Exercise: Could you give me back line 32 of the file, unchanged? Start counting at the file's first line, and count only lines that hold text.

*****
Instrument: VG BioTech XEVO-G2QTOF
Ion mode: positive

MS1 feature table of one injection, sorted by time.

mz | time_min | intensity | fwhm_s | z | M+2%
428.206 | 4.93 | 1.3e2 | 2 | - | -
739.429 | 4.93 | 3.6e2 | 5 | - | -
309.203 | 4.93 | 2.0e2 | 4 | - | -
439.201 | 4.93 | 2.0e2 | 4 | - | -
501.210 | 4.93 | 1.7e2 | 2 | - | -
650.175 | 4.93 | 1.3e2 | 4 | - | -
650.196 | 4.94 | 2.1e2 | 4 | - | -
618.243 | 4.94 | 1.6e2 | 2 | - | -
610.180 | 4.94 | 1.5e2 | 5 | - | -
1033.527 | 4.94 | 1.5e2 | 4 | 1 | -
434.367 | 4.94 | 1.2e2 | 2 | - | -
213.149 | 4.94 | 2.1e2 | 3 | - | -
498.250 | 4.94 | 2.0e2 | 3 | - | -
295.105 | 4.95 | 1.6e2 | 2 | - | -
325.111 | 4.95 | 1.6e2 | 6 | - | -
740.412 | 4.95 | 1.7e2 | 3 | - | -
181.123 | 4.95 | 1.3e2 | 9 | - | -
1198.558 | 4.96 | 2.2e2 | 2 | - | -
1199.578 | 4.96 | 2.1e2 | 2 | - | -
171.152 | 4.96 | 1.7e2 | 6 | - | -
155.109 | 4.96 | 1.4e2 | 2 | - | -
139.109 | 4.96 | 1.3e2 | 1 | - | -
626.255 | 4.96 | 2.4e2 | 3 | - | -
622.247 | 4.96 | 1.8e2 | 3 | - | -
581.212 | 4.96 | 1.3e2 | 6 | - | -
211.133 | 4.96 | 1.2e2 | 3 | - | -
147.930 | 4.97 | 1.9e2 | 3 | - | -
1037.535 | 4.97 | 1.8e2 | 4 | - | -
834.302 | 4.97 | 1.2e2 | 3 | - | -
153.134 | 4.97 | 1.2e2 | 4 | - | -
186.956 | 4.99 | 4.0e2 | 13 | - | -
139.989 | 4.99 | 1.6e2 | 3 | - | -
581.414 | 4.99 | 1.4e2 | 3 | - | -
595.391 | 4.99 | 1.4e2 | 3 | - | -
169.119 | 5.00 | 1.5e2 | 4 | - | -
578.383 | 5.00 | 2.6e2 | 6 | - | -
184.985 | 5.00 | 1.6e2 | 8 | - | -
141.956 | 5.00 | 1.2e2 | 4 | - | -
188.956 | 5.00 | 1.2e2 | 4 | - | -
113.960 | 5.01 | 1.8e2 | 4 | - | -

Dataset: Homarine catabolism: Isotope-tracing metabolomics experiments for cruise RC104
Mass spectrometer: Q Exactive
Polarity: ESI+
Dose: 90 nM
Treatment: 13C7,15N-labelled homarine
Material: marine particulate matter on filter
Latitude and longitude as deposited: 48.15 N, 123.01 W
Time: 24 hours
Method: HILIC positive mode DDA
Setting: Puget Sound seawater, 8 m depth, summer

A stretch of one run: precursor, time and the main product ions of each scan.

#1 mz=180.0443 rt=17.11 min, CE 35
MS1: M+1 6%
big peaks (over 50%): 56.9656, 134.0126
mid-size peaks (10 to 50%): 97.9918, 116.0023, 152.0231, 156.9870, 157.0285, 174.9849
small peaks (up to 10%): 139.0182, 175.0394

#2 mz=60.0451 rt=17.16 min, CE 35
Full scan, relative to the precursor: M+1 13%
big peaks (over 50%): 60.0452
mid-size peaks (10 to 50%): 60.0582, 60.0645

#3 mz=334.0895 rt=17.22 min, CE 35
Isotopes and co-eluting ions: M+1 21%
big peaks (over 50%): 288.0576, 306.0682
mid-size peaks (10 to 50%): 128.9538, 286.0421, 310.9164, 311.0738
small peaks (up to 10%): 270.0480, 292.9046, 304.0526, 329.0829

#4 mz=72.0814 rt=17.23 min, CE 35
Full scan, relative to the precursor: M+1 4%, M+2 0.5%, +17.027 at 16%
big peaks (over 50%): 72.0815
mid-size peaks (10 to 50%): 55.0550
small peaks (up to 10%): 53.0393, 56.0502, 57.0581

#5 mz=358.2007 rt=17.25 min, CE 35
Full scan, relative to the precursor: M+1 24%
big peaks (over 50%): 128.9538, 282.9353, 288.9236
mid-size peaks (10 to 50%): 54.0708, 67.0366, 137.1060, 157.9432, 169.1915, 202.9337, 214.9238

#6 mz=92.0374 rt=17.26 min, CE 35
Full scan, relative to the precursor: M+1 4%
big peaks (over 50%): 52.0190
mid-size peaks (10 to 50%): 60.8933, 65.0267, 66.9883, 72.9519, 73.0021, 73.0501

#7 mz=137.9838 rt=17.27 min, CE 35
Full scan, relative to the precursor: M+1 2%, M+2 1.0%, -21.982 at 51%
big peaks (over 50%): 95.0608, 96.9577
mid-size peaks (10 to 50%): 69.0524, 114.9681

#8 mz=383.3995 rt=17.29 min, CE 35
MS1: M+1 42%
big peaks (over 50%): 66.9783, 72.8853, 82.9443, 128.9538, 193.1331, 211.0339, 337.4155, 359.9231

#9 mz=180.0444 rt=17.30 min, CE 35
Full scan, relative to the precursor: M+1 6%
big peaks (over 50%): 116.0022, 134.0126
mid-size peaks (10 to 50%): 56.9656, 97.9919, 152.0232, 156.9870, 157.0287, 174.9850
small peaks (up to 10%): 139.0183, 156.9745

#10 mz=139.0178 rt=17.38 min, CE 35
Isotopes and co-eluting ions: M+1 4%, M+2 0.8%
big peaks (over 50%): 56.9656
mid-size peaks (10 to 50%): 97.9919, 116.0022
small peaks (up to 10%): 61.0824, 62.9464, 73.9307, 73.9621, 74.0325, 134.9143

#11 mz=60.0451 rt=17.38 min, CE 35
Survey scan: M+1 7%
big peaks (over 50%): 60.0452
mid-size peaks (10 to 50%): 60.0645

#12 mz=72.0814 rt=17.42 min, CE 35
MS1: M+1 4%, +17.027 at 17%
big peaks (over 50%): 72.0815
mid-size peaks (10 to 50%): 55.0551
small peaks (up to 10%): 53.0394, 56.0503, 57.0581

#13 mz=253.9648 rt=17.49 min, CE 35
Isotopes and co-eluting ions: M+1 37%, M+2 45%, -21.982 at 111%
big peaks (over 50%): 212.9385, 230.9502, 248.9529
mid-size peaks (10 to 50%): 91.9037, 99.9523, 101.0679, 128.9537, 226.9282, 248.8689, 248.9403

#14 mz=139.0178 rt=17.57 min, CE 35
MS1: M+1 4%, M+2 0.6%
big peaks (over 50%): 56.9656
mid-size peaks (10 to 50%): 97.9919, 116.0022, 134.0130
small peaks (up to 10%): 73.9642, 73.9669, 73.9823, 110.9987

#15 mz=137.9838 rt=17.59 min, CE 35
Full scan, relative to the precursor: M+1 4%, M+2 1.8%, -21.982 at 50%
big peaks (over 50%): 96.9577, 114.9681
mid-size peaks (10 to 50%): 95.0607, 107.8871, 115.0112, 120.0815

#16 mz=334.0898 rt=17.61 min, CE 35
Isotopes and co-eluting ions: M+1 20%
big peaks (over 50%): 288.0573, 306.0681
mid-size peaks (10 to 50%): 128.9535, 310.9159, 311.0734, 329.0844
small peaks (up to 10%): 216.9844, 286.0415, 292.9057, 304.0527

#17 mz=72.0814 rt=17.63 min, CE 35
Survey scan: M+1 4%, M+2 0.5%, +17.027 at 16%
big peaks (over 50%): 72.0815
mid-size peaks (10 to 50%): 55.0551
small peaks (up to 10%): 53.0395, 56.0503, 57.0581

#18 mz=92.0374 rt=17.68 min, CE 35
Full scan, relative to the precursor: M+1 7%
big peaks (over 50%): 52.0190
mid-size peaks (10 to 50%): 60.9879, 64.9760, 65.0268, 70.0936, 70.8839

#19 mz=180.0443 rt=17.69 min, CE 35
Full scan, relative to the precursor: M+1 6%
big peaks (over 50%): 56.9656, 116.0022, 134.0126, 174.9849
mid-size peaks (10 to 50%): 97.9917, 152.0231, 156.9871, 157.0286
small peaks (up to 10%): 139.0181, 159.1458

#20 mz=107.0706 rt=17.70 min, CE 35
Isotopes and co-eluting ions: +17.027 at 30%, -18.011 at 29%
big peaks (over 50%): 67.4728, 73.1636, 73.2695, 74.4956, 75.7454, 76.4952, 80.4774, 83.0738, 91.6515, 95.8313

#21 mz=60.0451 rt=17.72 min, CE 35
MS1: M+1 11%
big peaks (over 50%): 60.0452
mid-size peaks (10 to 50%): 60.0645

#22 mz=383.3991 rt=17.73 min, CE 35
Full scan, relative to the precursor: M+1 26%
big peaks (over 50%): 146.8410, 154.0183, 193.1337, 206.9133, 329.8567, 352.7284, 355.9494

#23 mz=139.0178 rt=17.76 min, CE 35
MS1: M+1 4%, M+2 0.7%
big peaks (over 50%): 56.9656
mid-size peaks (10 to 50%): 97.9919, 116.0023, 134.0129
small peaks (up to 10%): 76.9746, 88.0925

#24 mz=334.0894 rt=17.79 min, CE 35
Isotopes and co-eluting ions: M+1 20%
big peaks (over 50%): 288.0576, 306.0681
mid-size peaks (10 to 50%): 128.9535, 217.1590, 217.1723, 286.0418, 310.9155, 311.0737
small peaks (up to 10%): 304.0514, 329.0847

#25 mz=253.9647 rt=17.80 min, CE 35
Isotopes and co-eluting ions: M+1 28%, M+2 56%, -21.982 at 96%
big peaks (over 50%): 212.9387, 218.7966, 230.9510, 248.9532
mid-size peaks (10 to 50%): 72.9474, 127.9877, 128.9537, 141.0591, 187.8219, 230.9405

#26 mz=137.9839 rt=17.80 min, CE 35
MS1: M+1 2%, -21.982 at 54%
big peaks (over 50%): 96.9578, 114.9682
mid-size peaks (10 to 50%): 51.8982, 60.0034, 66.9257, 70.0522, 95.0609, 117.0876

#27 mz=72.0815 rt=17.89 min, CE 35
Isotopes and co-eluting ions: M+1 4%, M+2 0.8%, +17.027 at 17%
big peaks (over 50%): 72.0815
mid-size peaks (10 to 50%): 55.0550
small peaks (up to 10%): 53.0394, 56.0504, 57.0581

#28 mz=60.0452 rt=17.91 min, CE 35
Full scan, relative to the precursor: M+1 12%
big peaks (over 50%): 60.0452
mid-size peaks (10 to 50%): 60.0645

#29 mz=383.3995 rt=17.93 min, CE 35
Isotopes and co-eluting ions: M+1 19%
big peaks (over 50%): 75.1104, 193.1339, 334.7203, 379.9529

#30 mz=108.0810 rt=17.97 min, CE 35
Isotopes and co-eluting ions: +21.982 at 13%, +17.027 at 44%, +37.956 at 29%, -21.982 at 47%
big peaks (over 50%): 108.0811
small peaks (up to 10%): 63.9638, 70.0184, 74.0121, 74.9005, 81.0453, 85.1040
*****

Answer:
1037.535 | 4.97 | 1.8e2 | 4 | - | -